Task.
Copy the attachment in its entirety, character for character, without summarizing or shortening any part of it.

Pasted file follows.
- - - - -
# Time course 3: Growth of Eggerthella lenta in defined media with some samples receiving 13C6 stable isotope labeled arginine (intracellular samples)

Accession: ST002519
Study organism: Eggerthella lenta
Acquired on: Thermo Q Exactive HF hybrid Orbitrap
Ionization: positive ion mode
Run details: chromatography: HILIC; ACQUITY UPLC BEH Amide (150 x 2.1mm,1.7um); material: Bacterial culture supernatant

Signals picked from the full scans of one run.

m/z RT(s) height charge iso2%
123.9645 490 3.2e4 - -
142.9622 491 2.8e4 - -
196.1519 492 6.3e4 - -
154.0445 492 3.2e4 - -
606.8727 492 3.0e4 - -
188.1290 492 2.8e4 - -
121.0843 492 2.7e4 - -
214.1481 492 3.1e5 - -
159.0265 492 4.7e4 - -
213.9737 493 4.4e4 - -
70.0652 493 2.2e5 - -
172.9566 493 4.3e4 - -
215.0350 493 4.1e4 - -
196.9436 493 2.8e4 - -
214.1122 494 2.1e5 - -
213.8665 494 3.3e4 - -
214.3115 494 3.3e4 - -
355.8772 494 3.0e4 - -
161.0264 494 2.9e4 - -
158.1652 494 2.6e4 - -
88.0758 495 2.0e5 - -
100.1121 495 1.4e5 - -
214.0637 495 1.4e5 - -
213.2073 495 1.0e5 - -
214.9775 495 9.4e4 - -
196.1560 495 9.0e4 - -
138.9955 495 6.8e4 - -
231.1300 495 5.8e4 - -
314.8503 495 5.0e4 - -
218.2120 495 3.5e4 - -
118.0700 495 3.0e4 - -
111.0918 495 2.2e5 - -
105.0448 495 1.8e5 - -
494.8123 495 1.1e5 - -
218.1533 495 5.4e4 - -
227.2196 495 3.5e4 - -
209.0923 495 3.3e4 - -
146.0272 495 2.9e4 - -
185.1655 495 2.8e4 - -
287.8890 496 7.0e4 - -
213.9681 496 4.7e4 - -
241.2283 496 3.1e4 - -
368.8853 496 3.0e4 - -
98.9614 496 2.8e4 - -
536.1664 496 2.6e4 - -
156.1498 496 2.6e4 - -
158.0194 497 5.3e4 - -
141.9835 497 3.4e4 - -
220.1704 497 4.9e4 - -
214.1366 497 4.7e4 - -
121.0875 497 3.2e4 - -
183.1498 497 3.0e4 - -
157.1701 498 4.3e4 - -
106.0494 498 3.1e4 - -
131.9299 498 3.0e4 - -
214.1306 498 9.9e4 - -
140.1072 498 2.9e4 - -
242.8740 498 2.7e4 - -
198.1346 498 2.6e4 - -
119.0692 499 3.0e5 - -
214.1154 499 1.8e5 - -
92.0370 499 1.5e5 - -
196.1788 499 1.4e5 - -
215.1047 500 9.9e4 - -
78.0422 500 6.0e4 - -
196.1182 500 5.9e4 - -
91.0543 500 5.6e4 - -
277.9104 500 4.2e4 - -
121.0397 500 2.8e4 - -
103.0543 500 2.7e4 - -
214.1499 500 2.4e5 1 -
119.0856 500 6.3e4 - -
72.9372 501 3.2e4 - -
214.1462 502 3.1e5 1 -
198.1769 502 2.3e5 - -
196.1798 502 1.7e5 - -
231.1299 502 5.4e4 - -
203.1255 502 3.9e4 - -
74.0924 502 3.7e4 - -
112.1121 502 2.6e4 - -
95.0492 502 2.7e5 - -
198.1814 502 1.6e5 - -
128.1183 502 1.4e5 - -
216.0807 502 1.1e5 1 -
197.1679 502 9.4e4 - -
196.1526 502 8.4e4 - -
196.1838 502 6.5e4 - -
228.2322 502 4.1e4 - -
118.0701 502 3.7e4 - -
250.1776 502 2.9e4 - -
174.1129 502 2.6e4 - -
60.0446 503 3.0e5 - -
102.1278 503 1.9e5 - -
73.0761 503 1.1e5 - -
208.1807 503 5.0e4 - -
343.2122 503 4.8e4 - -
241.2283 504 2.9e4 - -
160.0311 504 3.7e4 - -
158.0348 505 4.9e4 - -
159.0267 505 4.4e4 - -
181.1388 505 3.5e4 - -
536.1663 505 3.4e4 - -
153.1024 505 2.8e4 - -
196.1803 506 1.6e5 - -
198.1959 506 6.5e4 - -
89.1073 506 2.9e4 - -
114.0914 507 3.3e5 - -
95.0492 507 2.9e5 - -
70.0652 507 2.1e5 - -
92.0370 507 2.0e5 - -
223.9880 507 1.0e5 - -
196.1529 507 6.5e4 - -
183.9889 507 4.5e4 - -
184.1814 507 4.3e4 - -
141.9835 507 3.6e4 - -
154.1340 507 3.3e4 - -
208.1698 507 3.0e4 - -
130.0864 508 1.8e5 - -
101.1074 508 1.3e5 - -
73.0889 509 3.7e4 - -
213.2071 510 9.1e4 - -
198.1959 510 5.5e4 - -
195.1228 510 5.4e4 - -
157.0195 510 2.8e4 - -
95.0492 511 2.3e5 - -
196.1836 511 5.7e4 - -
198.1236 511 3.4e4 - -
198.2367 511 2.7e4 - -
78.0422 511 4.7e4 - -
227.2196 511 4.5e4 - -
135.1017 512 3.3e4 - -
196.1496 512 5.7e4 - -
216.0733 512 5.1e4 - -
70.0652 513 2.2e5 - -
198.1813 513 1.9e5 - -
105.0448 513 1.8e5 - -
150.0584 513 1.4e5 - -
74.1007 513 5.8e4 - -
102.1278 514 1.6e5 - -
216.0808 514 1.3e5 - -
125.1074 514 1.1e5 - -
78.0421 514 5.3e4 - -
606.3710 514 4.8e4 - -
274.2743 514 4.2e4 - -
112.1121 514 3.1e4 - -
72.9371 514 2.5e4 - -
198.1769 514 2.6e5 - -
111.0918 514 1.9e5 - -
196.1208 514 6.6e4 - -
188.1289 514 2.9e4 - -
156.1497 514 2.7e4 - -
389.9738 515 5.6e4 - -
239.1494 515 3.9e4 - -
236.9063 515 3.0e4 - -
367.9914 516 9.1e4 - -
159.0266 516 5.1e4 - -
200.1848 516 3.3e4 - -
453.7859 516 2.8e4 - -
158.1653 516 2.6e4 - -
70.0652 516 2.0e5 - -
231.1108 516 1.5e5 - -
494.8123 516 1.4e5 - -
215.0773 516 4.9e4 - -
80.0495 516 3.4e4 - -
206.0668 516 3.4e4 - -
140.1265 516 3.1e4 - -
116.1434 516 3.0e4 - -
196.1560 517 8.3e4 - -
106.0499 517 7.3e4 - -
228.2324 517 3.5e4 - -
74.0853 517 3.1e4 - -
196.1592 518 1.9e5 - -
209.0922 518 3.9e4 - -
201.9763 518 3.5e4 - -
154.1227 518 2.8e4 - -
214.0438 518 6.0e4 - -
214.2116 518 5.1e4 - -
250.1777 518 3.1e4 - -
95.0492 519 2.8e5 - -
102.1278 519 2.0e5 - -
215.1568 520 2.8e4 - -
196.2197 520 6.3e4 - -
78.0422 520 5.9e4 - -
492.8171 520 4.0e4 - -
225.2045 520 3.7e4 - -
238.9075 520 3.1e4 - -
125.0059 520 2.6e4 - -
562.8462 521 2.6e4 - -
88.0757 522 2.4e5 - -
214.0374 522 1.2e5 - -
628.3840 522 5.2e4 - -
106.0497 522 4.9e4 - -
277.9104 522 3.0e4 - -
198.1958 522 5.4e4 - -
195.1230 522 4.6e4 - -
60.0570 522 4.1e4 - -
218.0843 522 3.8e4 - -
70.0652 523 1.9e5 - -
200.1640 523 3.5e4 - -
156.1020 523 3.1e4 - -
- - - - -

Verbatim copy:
# Time course 3: Growth of Eggerthella lenta in defined media with some samples receiving 13C6 stable isotope labeled arginine (intracellular samples)

Accession: ST002519
Study organism: Eggerthella lenta
Acquired on: Thermo Q Exactive HF hybrid Orbitrap
Ionization: positive ion mode
Run details: chromatography: HILIC; ACQUITY UPLC BEH Amide (150 x 2.1mm,1.7um); material: Bacterial culture supernatant

Signals picked from the full scans of one run.

m/z RT(s) height charge iso2%
123.9645 490 3.2e4 - -
142.9622 491 2.8e4 - -
196.1519 492 6.3e4 - -
154.0445 492 3.2e4 - -
606.8727 492 3.0e4 - -
188.1290 492 2.8e4 - -
121.0843 492 2.7e4 - -
214.1481 492 3.1e5 - -
159.0265 492 4.7e4 - -
213.9737 493 4.4e4 - -
70.0652 493 2.2e5 - -
172.9566 493 4.3e4 - -
215.0350 493 4.1e4 - -
196.9436 493 2.8e4 - -
214.1122 494 2.1e5 - -
213.8665 494 3.3e4 - -
214.3115 494 3.3e4 - -
355.8772 494 3.0e4 - -
161.0264 494 2.9e4 - -
158.1652 494 2.6e4 - -
88.0758 495 2.0e5 - -
100.1121 495 1.4e5 - -
214.0637 495 1.4e5 - -
213.2073 495 1.0e5 - -
214.9775 495 9.4e4 - -
196.1560 495 9.0e4 - -
138.9955 495 6.8e4 - -
231.1300 495 5.8e4 - -
314.8503 495 5.0e4 - -
218.2120 495 3.5e4 - -
118.0700 495 3.0e4 - -
111.0918 495 2.2e5 - -
105.0448 495 1.8e5 - -
494.8123 495 1.1e5 - -
218.1533 495 5.4e4 - -
227.2196 495 3.5e4 - -
209.0923 495 3.3e4 - -
146.0272 495 2.9e4 - -
185.1655 495 2.8e4 - -
287.8890 496 7.0e4 - -
213.9681 496 4.7e4 - -
241.2283 496 3.1e4 - -
368.8853 496 3.0e4 - -
98.9614 496 2.8e4 - -
536.1664 496 2.6e4 - -
156.1498 496 2.6e4 - -
158.0194 497 5.3e4 - -
141.9835 497 3.4e4 - -
220.1704 497 4.9e4 - -
214.1366 497 4.7e4 - -
121.0875 497 3.2e4 - -
183.1498 497 3.0e4 - -
157.1701 498 4.3e4 - -
106.0494 498 3.1e4 - -
131.9299 498 3.0e4 - -
214.1306 498 9.9e4 - -
140.1072 498 2.9e4 - -
242.8740 498 2.7e4 - -
198.1346 498 2.6e4 - -
119.0692 499 3.0e5 - -
214.1154 499 1.8e5 - -
92.0370 499 1.5e5 - -
196.1788 499 1.4e5 - -
215.1047 500 9.9e4 - -
78.0422 500 6.0e4 - -
196.1182 500 5.9e4 - -
91.0543 500 5.6e4 - -
277.9104 500 4.2e4 - -
121.0397 500 2.8e4 - -
103.0543 500 2.7e4 - -
214.1499 500 2.4e5 1 -
119.0856 500 6.3e4 - -
72.9372 501 3.2e4 - -
214.1462 502 3.1e5 1 -
198.1769 502 2.3e5 - -
196.1798 502 1.7e5 - -
231.1299 502 5.4e4 - -
203.1255 502 3.9e4 - -
74.0924 502 3.7e4 - -
112.1121 502 2.6e4 - -
95.0492 502 2.7e5 - -
198.1814 502 1.6e5 - -
128.1183 502 1.4e5 - -
216.0807 502 1.1e5 1 -
197.1679 502 9.4e4 - -
196.1526 502 8.4e4 - -
196.1838 502 6.5e4 - -
228.2322 502 4.1e4 - -
118.0701 502 3.7e4 - -
250.1776 502 2.9e4 - -
174.1129 502 2.6e4 - -
60.0446 503 3.0e5 - -
102.1278 503 1.9e5 - -
73.0761 503 1.1e5 - -
208.1807 503 5.0e4 - -
343.2122 503 4.8e4 - -
241.2283 504 2.9e4 - -
160.0311 504 3.7e4 - -
158.0348 505 4.9e4 - -
159.0267 505 4.4e4 - -
181.1388 505 3.5e4 - -
536.1663 505 3.4e4 - -
153.1024 505 2.8e4 - -
196.1803 506 1.6e5 - -
198.1959 506 6.5e4 - -
89.1073 506 2.9e4 - -
114.0914 507 3.3e5 - -
95.0492 507 2.9e5 - -
70.0652 507 2.1e5 - -
92.0370 507 2.0e5 - -
223.9880 507 1.0e5 - -
196.1529 507 6.5e4 - -
183.9889 507 4.5e4 - -
184.1814 507 4.3e4 - -
141.9835 507 3.6e4 - -
154.1340 507 3.3e4 - -
208.1698 507 3.0e4 - -
130.0864 508 1.8e5 - -
101.1074 508 1.3e5 - -
73.0889 509 3.7e4 - -
213.2071 510 9.1e4 - -
198.1959 510 5.5e4 - -
195.1228 510 5.4e4 - -
157.0195 510 2.8e4 - -
95.0492 511 2.3e5 - -
196.1836 511 5.7e4 - -
198.1236 511 3.4e4 - -
198.2367 511 2.7e4 - -
78.0422 511 4.7e4 - -
227.2196 511 4.5e4 - -
135.1017 512 3.3e4 - -
196.1496 512 5.7e4 - -
216.0733 512 5.1e4 - -
70.0652 513 2.2e5 - -
198.1813 513 1.9e5 - -
105.0448 513 1.8e5 - -
150.0584 513 1.4e5 - -
74.1007 513 5.8e4 - -
102.1278 514 1.6e5 - -
216.0808 514 1.3e5 - -
125.1074 514 1.1e5 - -
78.0421 514 5.3e4 - -
606.3710 514 4.8e4 - -
274.2743 514 4.2e4 - -
112.1121 514 3.1e4 - -
72.9371 514 2.5e4 - -
198.1769 514 2.6e5 - -
111.0918 514 1.9e5 - -
196.1208 514 6.6e4 - -
188.1289 514 2.9e4 - -
156.1497 514 2.7e4 - -
389.9738 515 5.6e4 - -
239.1494 515 3.9e4 - -
236.9063 515 3.0e4 - -
367.9914 516 9.1e4 - -
159.0266 516 5.1e4 - -
200.1848 516 3.3e4 - -
453.7859 516 2.8e4 - -
158.1653 516 2.6e4 - -
70.0652 516 2.0e5 - -
231.1108 516 1.5e5 - -
494.8123 516 1.4e5 - -
215.0773 516 4.9e4 - -
80.0495 516 3.4e4 - -
206.0668 516 3.4e4 - -
140.1265 516 3.1e4 - -
116.1434 516 3.0e4 - -
196.1560 517 8.3e4 - -
106.0499 517 7.3e4 - -
228.2324 517 3.5e4 - -
74.0853 517 3.1e4 - -
196.1592 518 1.9e5 - -
209.0922 518 3.9e4 - -
201.9763 518 3.5e4 - -
154.1227 518 2.8e4 - -
214.0438 518 6.0e4 - -
214.2116 518 5.1e4 - -
250.1777 518 3.1e4 - -
95.0492 519 2.8e5 - -
102.1278 519 2.0e5 - -
215.1568 520 2.8e4 - -
196.2197 520 6.3e4 - -
78.0422 520 5.9e4 - -
492.8171 520 4.0e4 - -
225.2045 520 3.7e4 - -
238.9075 520 3.1e4 - -
125.0059 520 2.6e4 - -
562.8462 521 2.6e4 - -
88.0757 522 2.4e5 - -
214.0374 522 1.2e5 - -
628.3840 522 5.2e4 - -
106.0497 522 4.9e4 - -
277.9104 522 3.0e4 - -
198.1958 522 5.4e4 - -
195.1230 522 4.6e4 - -
60.0570 522 4.1e4 - -
218.0843 522 3.8e4 - -
70.0652 523 1.9e5 - -
200.1640 523 3.5e4 - -
156.1020 523 3.1e4 - -